My father passed away six weeks ago.
The first time I typed out that sentence, I accidentally wrote, “My father passed away six years ago.” And if that isn’t telling, I don’t know what it is.
Anyway, while dealing with my own grief and of course everything else all other Americans are up against this unsettled spring (pandemic, social unrest, an upcoming economic depression, etc.), I’ve also been talking a lot more to my mother.
My parents had been married for nearly 50 years when Dad passed away. (Mom was sad they didn’t make that anniversary, but I told her she had my permission to round up.) They started dating in high school. The last time my mother was single, she was a child.
She has never cooked for just one person. Ever.
Despite our troubled history, I’m doing my best to support her. Because it’s what my father would have wanted. She doesn’t really know how to take care of herself in a lot of ways I take for granted. Because she never had to learn.
And now the bottom has fallen out.
She gets lonely in the evenings, so I call her to talk on the phone, keep her company. And it’s many a late night on the couch when she’ll spontaneously start texting me, and my husband will ask me what’s wrong because I’m typing furiously and have tears running down my face. Because I’m trying to support her through something bigger than me. And I’m not always sure what to say.
And goddamn, I miss him, too. And I’m still contending with a love that feels unrequited, even now that he’s gone. Because he was a very big part of my psyche, and I am almost certain I didn’t occupy much space in his, as the child who lived far away and was easily forgotten (the buffer zone was a great help in certain aspects). He had his marriage, four children, a fulfilling career, and so many interests.
I don’t know what to say when my mother despairs. I do my best, but I’m never quite sure it’s good enough.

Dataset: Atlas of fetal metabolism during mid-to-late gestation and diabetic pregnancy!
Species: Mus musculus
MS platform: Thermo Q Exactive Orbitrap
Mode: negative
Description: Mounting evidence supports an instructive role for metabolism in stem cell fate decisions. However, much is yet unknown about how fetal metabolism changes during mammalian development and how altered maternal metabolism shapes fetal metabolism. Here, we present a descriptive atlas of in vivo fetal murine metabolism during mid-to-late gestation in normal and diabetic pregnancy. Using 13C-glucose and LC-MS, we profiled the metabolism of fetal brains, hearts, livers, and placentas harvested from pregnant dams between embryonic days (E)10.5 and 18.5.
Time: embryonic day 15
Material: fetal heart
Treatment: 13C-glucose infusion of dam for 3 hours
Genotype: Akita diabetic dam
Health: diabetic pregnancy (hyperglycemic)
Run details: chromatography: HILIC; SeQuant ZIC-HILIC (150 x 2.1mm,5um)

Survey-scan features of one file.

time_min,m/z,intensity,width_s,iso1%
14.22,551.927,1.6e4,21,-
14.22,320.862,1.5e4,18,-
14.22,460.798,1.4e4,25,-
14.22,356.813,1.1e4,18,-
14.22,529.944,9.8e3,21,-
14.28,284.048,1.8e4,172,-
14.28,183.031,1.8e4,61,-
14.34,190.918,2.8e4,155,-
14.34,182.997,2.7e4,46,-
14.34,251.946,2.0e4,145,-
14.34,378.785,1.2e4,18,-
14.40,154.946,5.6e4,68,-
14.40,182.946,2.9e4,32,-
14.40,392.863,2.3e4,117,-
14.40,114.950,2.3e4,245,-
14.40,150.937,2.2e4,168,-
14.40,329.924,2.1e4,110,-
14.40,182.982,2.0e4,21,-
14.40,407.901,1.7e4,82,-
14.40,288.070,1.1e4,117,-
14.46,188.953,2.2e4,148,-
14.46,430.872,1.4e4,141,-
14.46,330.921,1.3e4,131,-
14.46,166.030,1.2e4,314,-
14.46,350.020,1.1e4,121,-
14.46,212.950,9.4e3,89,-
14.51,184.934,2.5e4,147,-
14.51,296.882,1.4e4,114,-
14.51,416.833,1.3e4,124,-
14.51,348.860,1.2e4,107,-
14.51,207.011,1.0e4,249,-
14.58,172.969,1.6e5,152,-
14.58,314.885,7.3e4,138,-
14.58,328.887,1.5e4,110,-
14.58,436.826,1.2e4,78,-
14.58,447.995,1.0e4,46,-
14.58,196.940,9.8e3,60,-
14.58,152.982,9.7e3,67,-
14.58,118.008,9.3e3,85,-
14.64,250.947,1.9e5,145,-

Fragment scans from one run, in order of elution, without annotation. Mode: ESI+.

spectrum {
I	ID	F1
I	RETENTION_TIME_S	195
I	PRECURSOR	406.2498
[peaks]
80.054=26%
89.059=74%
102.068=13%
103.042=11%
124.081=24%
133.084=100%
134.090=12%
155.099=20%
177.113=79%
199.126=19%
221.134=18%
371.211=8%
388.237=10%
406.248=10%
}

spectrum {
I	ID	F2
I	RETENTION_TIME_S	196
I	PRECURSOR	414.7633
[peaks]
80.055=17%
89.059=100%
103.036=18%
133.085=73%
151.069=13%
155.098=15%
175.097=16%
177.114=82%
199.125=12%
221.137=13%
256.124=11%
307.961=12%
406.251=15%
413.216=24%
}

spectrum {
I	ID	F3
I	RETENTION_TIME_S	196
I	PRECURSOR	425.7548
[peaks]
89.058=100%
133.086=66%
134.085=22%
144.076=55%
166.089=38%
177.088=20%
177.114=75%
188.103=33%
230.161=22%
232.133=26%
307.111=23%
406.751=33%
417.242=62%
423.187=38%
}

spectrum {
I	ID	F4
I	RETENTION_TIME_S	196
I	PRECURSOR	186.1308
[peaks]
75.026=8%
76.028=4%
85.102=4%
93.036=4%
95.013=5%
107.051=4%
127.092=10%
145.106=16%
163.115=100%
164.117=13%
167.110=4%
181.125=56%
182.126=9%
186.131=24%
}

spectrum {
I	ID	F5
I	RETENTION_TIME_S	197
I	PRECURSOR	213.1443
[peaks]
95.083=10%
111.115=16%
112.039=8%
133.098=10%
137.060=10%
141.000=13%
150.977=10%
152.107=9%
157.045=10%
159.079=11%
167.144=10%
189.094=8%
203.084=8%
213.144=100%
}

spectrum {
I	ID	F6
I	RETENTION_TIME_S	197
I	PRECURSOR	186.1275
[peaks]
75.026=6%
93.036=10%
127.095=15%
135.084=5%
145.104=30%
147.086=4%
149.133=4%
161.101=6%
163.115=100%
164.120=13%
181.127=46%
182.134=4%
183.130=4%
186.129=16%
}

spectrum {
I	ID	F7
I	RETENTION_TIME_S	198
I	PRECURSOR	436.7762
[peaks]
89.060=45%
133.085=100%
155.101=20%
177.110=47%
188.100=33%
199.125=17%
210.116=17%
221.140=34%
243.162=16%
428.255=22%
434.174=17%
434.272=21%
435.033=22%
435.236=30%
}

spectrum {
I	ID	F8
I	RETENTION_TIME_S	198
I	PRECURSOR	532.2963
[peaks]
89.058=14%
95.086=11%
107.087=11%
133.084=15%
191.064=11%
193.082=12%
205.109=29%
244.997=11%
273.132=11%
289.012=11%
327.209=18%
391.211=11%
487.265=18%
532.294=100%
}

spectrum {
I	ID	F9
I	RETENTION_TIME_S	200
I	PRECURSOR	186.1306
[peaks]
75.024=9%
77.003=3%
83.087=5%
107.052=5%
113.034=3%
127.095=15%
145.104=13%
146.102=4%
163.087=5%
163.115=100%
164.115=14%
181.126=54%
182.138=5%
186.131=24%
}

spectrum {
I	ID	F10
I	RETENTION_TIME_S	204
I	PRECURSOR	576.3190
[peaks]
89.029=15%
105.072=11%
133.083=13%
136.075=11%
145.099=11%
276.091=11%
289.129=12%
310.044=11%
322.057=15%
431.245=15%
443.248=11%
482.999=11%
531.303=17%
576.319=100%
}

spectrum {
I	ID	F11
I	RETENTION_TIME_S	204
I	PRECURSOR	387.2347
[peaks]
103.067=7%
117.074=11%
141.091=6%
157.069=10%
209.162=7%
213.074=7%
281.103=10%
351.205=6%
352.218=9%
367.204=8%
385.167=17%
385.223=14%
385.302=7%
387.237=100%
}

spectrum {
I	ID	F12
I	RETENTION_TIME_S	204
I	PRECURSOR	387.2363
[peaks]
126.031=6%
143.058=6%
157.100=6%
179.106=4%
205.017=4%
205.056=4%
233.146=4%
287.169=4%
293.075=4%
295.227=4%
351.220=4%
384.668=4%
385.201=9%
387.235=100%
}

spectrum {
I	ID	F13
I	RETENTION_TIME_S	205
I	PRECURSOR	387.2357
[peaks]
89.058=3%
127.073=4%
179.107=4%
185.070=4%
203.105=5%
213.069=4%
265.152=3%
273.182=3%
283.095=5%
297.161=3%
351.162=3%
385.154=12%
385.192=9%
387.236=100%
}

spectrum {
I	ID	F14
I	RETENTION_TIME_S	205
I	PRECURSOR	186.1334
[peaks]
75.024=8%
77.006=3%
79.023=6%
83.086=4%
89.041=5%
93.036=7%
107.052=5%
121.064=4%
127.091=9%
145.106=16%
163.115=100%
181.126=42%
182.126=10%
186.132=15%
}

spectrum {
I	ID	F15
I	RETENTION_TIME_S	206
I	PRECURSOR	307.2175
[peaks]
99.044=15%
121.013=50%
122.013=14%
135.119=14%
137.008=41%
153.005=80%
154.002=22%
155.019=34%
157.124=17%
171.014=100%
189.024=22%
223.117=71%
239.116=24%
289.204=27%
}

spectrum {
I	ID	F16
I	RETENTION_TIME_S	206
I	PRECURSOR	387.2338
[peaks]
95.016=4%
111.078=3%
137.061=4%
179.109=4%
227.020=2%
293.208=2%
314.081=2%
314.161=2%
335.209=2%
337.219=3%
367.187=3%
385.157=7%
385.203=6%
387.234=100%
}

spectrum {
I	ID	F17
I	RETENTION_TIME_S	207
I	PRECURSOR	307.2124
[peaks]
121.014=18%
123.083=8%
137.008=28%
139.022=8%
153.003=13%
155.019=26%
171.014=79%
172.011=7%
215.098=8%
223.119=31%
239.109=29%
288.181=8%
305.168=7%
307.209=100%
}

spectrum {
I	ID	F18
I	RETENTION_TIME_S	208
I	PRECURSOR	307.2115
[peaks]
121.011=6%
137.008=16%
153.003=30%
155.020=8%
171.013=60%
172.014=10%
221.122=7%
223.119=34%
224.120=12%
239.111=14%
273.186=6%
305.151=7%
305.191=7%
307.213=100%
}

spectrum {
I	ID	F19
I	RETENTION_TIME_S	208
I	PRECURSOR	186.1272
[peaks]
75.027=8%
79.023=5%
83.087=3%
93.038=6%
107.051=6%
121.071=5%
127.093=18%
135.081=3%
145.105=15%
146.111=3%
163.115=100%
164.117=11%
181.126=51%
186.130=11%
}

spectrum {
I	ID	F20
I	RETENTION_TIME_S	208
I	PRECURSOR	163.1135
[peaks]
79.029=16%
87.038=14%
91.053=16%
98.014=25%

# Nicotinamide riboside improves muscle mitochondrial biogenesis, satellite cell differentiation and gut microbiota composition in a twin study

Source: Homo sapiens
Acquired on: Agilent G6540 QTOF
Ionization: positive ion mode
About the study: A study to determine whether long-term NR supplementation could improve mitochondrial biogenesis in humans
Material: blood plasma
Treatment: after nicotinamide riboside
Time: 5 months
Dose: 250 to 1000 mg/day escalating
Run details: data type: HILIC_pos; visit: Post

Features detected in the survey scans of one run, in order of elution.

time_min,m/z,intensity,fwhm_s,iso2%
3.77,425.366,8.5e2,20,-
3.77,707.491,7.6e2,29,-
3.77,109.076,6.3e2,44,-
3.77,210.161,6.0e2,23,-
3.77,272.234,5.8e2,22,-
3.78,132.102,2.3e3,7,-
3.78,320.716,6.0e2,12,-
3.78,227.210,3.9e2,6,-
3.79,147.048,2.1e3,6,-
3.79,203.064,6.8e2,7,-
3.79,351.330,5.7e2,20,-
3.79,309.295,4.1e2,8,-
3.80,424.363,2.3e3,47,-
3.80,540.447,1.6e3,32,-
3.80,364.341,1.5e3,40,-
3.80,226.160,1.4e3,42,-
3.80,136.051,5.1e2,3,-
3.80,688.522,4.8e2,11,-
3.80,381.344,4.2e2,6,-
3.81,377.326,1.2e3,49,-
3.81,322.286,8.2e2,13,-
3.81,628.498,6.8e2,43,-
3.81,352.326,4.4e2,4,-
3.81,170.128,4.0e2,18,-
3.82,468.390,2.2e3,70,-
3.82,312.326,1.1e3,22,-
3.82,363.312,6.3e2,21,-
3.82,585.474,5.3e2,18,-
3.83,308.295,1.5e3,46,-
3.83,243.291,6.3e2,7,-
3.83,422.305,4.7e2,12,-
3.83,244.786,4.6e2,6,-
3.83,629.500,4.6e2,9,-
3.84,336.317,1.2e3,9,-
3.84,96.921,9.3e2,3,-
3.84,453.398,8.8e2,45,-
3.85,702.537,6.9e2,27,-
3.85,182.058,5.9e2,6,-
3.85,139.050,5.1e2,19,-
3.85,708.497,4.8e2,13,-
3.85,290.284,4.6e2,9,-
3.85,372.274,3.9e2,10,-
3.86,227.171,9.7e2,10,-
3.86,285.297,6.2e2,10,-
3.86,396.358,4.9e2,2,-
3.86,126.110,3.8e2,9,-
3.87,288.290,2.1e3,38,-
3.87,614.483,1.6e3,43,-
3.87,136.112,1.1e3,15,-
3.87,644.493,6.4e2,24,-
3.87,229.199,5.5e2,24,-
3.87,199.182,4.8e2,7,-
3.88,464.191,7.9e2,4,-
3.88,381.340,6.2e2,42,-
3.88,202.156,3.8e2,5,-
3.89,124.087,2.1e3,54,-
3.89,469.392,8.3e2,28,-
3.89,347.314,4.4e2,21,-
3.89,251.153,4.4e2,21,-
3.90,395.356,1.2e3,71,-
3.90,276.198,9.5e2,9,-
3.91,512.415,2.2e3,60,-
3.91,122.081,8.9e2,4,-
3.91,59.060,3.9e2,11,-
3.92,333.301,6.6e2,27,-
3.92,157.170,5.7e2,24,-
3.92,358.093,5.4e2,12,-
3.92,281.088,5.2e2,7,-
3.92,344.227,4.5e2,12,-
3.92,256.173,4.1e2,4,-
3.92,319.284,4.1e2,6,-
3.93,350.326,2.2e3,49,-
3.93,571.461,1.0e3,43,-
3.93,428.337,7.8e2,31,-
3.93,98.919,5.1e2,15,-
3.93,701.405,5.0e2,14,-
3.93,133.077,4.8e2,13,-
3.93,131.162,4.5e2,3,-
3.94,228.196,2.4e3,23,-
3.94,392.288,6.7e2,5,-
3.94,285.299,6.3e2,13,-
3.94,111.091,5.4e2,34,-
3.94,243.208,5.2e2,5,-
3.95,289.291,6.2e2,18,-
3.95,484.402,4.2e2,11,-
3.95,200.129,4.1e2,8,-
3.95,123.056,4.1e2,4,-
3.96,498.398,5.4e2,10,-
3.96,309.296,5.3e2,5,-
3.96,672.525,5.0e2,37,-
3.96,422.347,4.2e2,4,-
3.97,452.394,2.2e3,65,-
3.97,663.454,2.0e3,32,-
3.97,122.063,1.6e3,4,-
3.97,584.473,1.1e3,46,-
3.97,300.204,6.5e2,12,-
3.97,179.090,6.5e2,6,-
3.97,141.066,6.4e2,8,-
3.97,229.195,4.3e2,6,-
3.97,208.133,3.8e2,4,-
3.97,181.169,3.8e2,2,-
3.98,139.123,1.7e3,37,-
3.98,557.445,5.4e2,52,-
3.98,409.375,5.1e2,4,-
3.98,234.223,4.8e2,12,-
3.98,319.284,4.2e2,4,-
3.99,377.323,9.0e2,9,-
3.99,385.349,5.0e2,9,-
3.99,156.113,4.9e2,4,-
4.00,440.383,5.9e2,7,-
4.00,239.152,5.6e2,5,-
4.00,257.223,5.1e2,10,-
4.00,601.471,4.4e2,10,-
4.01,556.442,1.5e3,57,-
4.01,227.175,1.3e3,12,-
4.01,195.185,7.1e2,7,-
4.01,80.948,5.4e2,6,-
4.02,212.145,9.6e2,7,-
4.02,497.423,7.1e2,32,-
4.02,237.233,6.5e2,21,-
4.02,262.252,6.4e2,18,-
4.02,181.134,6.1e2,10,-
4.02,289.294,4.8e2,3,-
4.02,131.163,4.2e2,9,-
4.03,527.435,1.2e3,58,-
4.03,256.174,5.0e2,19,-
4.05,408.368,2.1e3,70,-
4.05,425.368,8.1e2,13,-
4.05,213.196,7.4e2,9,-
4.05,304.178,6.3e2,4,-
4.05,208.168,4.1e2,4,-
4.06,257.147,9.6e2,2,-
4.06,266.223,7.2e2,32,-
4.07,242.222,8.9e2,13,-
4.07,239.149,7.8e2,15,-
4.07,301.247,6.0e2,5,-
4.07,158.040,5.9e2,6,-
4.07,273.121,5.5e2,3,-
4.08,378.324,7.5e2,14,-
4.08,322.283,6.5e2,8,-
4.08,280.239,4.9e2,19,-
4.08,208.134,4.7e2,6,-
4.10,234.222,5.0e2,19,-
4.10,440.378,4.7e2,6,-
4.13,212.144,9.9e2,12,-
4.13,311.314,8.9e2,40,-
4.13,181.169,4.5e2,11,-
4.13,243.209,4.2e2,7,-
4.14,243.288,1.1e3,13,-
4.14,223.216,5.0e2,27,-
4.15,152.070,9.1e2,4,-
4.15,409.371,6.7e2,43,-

And as I support her, I’m hit with my own fear-fantasies of being widowed myself.
Okay, Buddha. Okay, Queen.
I’m talking later with a friend who’s worried they’ll never find someone to be with, who thinks they’ll never have a long-term fulfilling relationship. I’m not so sure. Nothing’s guaranteed of course, but it takes only the slightest twist of fate to end up with something that exceeds your expectations.
That’s how it worked with Justin. I didn’t think I’d meet someone who is so much like me in all the important ways. (Fun fact: When he’s drunk, he acts exactly how I do when I’m sober, so it would appear that through a certain lens I’m basically him with less of a filter.)
Because as much as I kvetch sometimes, have my bratty moments, he really is perfect for me.
“It’s just hard…” I say to my friend. “It’s like… if you stay together, if things are secure and you manage to be with someone in the long haul, one of you has to deal with so much grief. And it’s kind of breaking my heart.”
“Yeah, yeah, attachment is the root of suffering,” I say.
“Okay, Buddha,” my friend interjects.
I laugh. “Zacly,” I say. “And yeah, yeah, grief is the sign of great love. The price you pay for it.” Or whatever the queen allegedly said.
“But it’s also just so damn sad,” I say. And mean it.
I know that when it comes to love, no matter what ,there’s sadness. Whether I’m one of the lucky or the unlucky, there’s sadness, if not now then eventually. Because you either go without happiness or that happiness ends. Or perhaps transforms into something else. Something you weren’t expecting.
I suspect it will be a long time before my mother’s former happiness can transform into something else. And that’s IF it’s going to.
But until then, I’ll be here, doing the work Dad would have wanted me to do.
It’s not the first time we’ve had our roles reversed, where I’ve been in the parent role, and she’s been the child.
Sometimes I wonder if that’s why I’ve never longed for children. Why I’ve never dreamt of being a parent. Perhaps I walked that path early and continue to walk it, even if my time as a parent looks a little different than what people normally envision.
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